Russia adapts to “sanctions from hell”

Russian President Vladimir Putin’s remarks during his meeting with government ministers on Thursday were his first comments on the West’s “hellish sanctions”. They focused almost entirely on “a set of measures aimed at minimizing the consequences of the sanctions on the Russian economy and the population of our country”.

Putin’s number one priority is to hold himself accountable to his people. Unlike his American counterpart, Joe Biden, Putin doesn’t feel the need to stand out, given his high approval rating of over 70%.

The paradox is that, while the Western countries that imposed the sanctions are going through paroxysms of anguish, tenacious worries and anxiety syndromes, the “victim”, Russia, seems nonchalant and is calmly adapting to the “new normality”. The contrast couldn’t be sharper.

Undoubtedly, the Kremlin prepared thoroughly for Western sanctions. Prime Minister Mikhail Mishustin told Putin that a “special headquarters” had come into action to coordinate the activities of all departments, including at the regional level. He said: “Measures to protect the most vulnerable areas are being developed sector by sector. The “main objectives” are:

“protecting the internal market”;

ensuring the uninterrupted operation of businesses by eliminating disruptions in supply and production chains;

helping people and businesses adapt quickly to changing circumstances; and,

maintaining employment.

More than 20 major pieces of legislation are in the works, which include specific proposals to stabilize financial markets, support industries, especially for the private sector, as well as for the “return of capital”.

A bill aims to prevent the closure of factories by foreign owners through “external management”. There is a vague hint of nationalization, if things come to fruition. Interestingly, most Western owners advertise a “temporary suspension of operations” while paying employee salaries.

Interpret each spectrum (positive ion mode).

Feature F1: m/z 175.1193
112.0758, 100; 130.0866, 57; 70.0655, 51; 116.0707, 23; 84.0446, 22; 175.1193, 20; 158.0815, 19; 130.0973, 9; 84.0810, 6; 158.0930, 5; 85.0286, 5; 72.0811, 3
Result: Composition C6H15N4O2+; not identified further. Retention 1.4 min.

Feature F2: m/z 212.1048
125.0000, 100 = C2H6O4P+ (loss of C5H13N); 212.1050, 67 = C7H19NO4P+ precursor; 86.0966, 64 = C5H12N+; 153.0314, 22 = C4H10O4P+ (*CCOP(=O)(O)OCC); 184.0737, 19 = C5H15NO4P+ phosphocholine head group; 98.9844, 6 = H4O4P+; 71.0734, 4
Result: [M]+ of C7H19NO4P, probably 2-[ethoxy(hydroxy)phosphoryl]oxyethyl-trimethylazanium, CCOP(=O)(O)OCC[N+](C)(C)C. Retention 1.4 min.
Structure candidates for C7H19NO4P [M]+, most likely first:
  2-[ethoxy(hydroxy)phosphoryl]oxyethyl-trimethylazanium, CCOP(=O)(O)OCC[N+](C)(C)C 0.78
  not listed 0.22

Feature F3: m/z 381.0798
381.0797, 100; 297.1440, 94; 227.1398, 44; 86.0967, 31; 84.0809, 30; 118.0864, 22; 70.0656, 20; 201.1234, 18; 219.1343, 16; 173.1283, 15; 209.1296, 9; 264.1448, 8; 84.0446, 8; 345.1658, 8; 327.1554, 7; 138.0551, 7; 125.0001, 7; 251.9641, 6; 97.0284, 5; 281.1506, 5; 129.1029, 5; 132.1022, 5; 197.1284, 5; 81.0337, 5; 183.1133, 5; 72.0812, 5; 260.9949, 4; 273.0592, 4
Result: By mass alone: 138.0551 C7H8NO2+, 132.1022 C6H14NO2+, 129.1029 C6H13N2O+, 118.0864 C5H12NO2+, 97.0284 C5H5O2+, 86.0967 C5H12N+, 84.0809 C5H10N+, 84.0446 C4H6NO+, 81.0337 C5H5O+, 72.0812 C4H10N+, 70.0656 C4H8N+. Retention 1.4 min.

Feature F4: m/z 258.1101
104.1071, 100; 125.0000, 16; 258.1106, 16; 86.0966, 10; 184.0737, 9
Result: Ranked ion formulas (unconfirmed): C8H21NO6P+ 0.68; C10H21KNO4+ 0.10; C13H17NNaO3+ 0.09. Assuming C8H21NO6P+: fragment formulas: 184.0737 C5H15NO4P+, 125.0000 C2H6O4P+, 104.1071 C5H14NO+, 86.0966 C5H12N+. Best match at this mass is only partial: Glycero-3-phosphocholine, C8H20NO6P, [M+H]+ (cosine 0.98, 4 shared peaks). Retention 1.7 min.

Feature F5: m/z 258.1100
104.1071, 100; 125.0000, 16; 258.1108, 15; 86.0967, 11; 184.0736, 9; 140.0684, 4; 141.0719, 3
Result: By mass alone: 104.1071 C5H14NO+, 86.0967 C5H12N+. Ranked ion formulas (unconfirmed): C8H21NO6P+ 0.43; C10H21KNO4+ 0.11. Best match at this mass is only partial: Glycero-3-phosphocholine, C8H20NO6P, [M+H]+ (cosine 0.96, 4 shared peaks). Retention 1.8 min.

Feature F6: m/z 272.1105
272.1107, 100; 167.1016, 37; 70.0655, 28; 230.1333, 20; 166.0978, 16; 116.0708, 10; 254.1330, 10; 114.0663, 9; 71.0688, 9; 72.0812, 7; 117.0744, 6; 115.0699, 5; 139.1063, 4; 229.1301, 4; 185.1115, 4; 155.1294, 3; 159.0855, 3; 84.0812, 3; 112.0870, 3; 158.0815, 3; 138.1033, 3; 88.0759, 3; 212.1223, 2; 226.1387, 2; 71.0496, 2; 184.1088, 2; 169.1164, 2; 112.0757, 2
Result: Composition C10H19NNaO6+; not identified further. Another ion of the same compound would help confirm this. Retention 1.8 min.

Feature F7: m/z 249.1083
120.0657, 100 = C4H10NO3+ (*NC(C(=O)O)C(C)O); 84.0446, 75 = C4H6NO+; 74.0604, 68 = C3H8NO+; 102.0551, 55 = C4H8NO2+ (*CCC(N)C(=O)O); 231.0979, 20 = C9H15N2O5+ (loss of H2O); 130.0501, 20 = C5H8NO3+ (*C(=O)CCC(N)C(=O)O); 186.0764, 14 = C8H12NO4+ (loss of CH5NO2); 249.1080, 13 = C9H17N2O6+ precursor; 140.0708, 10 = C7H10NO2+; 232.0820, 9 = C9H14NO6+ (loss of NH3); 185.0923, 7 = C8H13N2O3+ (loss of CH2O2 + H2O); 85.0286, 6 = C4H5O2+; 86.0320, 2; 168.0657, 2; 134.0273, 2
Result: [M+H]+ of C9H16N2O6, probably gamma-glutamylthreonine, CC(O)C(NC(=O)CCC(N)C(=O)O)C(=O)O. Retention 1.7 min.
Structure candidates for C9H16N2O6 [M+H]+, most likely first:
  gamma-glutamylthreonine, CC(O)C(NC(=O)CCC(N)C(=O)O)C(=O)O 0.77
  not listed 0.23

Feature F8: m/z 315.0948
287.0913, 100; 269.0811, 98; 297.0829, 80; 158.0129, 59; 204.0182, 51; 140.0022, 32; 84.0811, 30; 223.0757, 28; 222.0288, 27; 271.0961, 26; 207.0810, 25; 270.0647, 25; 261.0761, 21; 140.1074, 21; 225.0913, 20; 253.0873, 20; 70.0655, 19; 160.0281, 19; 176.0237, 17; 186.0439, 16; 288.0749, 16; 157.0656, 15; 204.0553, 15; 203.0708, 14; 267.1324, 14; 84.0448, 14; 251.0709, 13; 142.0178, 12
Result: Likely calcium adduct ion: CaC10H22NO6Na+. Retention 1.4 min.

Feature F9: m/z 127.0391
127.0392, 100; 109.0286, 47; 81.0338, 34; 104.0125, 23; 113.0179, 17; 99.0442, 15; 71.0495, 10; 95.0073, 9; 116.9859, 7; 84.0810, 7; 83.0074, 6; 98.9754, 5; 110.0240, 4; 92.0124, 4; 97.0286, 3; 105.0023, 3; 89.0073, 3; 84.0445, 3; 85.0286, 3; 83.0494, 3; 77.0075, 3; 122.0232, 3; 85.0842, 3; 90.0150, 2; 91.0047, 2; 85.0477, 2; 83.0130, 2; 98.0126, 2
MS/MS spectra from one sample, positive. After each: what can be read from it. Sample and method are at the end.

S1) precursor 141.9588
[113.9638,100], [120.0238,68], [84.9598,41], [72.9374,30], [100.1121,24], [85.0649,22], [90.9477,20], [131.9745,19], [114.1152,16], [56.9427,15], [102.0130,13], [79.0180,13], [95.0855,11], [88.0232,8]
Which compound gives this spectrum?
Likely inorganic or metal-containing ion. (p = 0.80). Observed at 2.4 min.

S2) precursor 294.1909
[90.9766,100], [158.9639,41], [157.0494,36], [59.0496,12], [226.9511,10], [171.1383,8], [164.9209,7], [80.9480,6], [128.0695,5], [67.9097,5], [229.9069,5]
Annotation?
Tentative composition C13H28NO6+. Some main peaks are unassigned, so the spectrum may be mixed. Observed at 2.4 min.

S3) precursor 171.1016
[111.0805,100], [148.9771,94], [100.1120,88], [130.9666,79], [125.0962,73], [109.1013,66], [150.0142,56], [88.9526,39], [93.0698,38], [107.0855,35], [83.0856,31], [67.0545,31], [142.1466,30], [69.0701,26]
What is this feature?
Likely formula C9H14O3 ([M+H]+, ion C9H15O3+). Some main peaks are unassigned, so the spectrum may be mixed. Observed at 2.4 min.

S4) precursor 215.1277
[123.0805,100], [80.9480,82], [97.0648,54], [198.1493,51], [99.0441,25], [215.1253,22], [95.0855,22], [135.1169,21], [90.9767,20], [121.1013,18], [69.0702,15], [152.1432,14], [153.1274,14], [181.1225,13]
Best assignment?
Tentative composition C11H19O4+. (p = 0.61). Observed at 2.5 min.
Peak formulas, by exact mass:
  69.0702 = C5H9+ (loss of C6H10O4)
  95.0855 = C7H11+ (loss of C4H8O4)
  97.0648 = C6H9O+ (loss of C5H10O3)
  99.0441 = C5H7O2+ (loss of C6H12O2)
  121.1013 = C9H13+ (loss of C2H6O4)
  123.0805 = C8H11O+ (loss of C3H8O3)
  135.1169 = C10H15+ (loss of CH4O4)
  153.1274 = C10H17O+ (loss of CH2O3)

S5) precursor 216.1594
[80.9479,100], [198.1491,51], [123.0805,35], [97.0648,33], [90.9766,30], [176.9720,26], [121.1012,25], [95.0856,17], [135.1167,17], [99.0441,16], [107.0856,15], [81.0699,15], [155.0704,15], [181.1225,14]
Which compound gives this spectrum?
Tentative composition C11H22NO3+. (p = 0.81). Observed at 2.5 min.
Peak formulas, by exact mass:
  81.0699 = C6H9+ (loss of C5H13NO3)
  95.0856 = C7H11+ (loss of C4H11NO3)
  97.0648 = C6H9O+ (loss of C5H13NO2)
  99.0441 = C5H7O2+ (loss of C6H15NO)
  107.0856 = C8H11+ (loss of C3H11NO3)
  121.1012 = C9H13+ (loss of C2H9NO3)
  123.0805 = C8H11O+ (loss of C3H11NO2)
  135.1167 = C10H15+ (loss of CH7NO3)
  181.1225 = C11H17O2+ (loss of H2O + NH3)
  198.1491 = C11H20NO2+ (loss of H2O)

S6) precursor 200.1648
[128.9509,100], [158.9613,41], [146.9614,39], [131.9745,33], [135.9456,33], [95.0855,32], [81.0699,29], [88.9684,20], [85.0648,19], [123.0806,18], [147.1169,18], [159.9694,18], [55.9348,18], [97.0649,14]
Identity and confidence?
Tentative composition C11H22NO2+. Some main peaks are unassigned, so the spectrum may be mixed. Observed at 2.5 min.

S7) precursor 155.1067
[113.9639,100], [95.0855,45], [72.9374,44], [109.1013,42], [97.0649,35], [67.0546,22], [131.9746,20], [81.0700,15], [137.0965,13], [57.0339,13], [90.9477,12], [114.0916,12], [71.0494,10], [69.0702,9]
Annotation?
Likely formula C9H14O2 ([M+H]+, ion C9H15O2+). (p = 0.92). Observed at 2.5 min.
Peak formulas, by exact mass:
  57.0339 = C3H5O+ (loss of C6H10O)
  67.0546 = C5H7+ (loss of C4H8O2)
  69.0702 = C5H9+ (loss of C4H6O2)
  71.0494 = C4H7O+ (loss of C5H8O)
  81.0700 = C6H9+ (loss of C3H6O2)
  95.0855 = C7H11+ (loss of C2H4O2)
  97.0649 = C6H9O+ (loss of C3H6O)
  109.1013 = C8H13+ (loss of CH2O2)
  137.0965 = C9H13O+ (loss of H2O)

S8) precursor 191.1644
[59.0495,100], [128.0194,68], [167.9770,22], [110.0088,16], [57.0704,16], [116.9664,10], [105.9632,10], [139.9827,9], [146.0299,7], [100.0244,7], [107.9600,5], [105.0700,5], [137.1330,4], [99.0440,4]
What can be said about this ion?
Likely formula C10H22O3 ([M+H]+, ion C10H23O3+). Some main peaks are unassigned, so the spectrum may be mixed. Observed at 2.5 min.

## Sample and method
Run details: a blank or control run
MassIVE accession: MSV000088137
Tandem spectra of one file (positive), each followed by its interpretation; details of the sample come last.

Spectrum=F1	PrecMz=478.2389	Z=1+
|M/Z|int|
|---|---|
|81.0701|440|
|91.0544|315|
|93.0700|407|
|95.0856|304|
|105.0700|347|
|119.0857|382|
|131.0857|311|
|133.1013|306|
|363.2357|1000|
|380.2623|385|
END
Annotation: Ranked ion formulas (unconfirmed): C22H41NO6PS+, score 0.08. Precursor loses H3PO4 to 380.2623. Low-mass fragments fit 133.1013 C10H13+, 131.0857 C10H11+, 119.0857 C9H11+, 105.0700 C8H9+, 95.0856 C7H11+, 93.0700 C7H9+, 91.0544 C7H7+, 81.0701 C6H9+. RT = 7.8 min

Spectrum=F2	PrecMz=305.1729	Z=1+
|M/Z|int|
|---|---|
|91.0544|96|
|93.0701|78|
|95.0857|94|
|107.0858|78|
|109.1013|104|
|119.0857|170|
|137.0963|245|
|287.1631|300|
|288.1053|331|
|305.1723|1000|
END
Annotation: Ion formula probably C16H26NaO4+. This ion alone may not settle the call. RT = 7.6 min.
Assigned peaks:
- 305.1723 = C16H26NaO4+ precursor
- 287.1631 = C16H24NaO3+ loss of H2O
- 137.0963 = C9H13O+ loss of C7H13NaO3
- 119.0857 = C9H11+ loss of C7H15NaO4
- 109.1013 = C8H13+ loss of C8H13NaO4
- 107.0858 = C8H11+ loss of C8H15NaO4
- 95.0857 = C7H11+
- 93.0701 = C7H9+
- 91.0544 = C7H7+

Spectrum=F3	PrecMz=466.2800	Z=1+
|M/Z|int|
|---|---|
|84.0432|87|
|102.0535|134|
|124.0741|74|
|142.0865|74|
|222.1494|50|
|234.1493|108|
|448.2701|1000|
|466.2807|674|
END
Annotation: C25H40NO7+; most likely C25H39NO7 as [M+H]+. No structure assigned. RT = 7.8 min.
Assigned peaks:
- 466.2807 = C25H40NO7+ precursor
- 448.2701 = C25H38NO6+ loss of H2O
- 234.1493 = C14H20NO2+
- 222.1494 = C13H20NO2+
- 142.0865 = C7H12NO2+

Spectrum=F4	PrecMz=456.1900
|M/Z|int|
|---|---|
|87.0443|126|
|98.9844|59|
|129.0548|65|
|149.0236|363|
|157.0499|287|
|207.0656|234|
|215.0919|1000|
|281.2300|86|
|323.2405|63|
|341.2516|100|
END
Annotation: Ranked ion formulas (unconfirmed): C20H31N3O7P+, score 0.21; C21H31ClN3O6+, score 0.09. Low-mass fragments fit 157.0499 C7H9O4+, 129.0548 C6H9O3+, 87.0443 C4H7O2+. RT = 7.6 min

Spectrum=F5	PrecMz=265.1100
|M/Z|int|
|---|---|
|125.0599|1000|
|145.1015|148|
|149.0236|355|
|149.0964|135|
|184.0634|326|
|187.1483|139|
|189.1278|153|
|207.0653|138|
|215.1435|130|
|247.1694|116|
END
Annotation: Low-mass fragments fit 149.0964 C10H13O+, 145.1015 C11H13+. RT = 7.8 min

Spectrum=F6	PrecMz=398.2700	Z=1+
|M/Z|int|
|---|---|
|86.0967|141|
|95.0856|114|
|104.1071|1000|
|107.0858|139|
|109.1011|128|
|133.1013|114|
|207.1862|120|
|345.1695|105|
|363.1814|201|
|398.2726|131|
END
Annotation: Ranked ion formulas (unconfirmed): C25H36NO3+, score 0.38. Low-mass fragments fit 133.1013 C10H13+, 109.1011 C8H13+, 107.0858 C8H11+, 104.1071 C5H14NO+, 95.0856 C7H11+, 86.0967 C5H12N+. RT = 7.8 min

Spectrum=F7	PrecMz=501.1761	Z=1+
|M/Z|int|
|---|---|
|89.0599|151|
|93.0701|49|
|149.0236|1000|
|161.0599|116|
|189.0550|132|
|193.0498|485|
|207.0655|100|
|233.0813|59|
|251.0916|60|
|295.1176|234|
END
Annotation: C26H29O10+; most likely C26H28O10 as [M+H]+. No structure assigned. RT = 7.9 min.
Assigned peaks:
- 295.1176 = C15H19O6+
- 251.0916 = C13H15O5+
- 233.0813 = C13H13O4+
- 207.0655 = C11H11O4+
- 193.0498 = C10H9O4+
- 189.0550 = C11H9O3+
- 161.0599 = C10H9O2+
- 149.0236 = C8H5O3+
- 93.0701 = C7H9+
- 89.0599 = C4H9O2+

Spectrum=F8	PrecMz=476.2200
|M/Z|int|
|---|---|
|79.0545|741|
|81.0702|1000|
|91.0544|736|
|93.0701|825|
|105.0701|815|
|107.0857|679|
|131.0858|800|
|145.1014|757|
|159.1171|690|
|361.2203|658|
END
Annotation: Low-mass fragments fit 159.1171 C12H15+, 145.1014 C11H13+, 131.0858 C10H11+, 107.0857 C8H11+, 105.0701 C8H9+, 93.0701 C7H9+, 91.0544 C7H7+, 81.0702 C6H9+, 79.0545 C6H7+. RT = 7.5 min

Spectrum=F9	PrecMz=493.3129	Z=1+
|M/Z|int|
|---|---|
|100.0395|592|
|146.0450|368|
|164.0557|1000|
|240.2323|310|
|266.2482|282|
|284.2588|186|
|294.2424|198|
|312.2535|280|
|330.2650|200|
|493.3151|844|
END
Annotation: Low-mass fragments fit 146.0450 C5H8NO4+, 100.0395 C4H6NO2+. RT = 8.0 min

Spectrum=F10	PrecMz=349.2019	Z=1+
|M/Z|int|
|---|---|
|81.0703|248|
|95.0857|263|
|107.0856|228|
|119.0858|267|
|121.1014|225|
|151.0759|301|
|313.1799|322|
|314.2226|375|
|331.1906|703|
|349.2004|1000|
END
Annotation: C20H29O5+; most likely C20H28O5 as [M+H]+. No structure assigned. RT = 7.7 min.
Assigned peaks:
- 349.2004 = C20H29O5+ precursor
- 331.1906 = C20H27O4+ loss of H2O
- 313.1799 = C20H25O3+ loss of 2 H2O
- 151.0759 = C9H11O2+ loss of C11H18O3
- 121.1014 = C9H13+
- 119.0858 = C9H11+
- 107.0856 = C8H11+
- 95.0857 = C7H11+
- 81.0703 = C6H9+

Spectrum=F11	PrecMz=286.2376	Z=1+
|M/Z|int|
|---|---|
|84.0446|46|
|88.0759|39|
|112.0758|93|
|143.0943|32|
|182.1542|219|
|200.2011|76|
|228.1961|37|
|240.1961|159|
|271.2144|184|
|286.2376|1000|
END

The IT sector, the construction industry, transport companies and the travel and tourism sector will receive particular attention, as will agriculture, which concerns not only employment but also Food Safety. There is a general relaxation of regulatory measures, debt repayment schedules, bureaucratic procedure, etc.

Mishustin noted, “Maximum freedom of economic activity in the country, minimum regulation and supervision and, of course, labor market support will remain the basis of our economic response. The government will expand import substitution and help domestic producers replace foreign products in supply chains.

The highlight of yesterday’s event was Finance Minister Anton Siluanov’s presentation of measures to stabilize the domestic financial market, underlining how accurately the Kremlin has anticipated the West’s program to isolate Russia.

Siluanov said “Western countries have basically launched a financial and economic war” combining a default on their financial debts to Russia with a freeze on Russia’s gold and currency reserves. “They are doing everything they can to stop foreign trade and export,” he added, “trying to create a shortage of imported necessities… (and) forcing successful businesses with foreign capital to be closed”.